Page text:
Washington had the best record in the National League and was eliminated in the first round of the playoffs last season. The team's go-for-it off-season response was to sign ace Max Scherzer for seven years and $210 million.
The Angels had the best record in either league, 98-64, and were also bounced in the first round. They barely glanced at the open market, signing one free agent to a major league deal, 27-year-old right-hander Jeremy McBryde, who hasn't thrown a pitch in the big leagues.
Their biggest expenditure was $15 million on 20-year-old Cuban infielder Roberto Baldoquin, who will be in minor league camp. They start spring training with a payroll of about $148 million —$7 million less than it was last season.
But General Manager Jerry Dipoto hasn't been sitting on his hands. He made eight trades involving 18 players, adding significant depth to the pitching rotation and athleticism and versatility to the bench.
He infused a weak farm system with some young talent and gained enough payroll flexibility to add a key player for a mid-summer playoff push.
How the moves play out on the field will begin to unfold when pitchers and catchers report to spring training Thursday and hold their first workout Friday, the start of a camp with a number of intriguing story lines:
On second thought
For the first time since 2006, the Angels will open a season without second baseman Howie Kendrick, who in December was traded to the Dodgers for pitching prospect Andrew Heaney.
Four players — Grant Green; Josh Rutledge, acquired from Colorado; Johnny Giavotella, acquired from Kansas City, and Rule 5 pick Taylor Featherston — will compete for the job, the runner-up likely claiming a utility role.
Not since 1996, when George Arias and Tim Wallach went head to head for the third base job, have the Angels had such a wide open spring battle for an infield or outfield spot.
Green, a .259 hitter in 88 big league games, and Rutledge, a .259 hitter in 266 games, hold a slight edge over Giavotella, a .238 hitter in 125 games, and Featherston, who hasn't played above double A. None of the four is a defensive whiz. All bat right-handed, eliminating any platoon options.
"Three of the four have between one and two-plus years of major league service time," Dipoto said, "so we're not talking about three absolute unknowns."
Pitcher Garrett Richards and left fielder Hamilton are rehabilitating from surgery, and how they progress could go a long way toward determining whether the Angels can repeat as American League West champions.
Richards suffered a torn patellar tendon in his left knee Aug 20, ending a breakout season in which he was 13-4 with a 2.61 earned-run average. He began jogging on his full body weight last week and threw off a mound for the first time Monday. If he's not activated for the season opener, he should be ready shortly after.
Hamilton is a bigger question. He sat out most of September because of a right-shoulder injury, thought he would heal with rest, aggravated the injury in late January and had surgery on a shoulder joint Feb. 4.
Hamilton hit .263 with 10 home runs and 44 runs batted in during an injury-plagued 2014 and the Angels hoped a bounce-back season from him would ease the loss of Kendrick. Now, it appears Hamilton will open on the disabled list.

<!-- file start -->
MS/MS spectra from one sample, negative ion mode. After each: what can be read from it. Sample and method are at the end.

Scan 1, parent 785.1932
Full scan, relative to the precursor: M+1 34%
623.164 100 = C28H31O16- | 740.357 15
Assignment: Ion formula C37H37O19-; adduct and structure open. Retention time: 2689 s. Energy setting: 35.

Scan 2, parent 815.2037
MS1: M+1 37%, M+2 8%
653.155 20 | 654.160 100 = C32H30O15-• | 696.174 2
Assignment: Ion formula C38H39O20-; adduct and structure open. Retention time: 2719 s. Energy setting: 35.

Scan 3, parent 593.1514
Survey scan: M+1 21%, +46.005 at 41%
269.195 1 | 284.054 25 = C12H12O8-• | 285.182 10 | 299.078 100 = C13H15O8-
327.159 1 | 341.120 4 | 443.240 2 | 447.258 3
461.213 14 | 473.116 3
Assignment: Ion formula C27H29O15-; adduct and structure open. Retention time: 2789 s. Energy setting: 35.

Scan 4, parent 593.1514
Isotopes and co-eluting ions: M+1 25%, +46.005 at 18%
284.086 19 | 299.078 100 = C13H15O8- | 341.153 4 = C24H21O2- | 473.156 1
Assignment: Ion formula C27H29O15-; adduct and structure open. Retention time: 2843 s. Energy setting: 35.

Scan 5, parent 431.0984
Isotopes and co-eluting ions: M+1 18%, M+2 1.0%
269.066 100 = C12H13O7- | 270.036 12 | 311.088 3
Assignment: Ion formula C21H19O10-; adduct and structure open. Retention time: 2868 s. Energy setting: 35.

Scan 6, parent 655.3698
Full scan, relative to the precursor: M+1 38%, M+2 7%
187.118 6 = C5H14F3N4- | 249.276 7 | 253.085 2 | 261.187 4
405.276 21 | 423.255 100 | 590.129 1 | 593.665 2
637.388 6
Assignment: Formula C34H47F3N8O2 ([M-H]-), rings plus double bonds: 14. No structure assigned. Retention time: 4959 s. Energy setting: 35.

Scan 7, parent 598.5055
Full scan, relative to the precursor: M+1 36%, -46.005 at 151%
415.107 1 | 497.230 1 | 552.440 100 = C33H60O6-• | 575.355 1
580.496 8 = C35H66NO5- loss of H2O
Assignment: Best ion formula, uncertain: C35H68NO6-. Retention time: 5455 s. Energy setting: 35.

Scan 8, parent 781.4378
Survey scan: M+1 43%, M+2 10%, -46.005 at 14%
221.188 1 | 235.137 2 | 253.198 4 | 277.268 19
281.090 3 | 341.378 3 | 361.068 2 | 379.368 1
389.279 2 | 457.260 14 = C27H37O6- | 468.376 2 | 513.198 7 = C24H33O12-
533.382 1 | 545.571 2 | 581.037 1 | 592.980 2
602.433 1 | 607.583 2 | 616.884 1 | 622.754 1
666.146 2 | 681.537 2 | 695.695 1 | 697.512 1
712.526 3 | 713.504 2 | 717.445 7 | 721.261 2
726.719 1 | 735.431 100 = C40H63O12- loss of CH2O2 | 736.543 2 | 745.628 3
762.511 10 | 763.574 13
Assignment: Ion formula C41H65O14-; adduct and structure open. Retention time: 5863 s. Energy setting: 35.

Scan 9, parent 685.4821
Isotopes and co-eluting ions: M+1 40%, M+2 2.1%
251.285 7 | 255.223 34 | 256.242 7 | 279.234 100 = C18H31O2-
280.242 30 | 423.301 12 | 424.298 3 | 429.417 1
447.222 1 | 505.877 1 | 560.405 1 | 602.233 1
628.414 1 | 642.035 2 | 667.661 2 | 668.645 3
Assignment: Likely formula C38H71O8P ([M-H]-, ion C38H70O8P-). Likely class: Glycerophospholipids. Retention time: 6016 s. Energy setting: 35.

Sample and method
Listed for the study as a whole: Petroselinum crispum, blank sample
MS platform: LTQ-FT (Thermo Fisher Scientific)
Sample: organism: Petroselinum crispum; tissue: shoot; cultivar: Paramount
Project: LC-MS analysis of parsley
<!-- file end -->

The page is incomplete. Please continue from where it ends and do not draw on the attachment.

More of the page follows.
Taking the fifth
Last season the Angels were so thin in starting pitching that they filled Richards' rotation spot for six weeks by shuttling in relief pitchers.
They shouldn't have to do that this season, with three viable candidates — Heaney, Hector Santiago and Nick Tropeano — competing to be the fifth starter behind Jered Weaver, Richards, Matt Shoemaker and Wilson.
Heaney, 23, was Miami's top prospect last season, a left-hander with a 93-mph fastball, strong slider and an improved changeup. Tropeano, a 24-year-old right-hander acquired from Houston for catcher Hank Conger, has a low-90s fastball, superb changeup and good control.
Santiago split 2014 between the rotation and bullpen, finishing 6-9 with a 3.75 ERA. He will be a long-relief candidate if he doesn't win a rotation spot.
Manager Mike Scioscia has been reluctant to move Pujols out of the third spot in the lineup because the slugger has spent most of his career there.
But with Hamilton hurting, and providing little production when healthy, Scioscia may have no choice but to drop AL most valuable player Mike Trout from second to third and move Pujols to cleanup.
New designated hitter Matt Joyce could bat second behind Kole Calhoun against right-handers. Switch-hitting shortstop Erick Aybar could get a look. The exhibition season will give Scioscia time to tinker with different groupings.
"If we had a guy like Mike that would hit in front of Mike, I think you'd really see some opportunities," Scioscia said. "I'm sounding greedy. You want two Mikes."
The back of the bullpen, with closer Huston Street and setup man Joe Smith, is as strong and settled as ever, but the departures of Kevin Jepsen (traded to Tampa Bay) and Jason Grilli (a free agent) have muddled the middle.
There is no shortage of candidates, with Mike Morin, Fernando Salas and left-hander Cesar Ramos, acquired from Tampa Bay, probable locks. Vinnie Pestano, Cory Rasmus, Cam Bedrosian and Santiago will compete for the final two spots.
Once a pecking order is determined, the bullpen should be a strength.
"We've had our ups and downs," Dipoto said, "but we've progressively gotten better."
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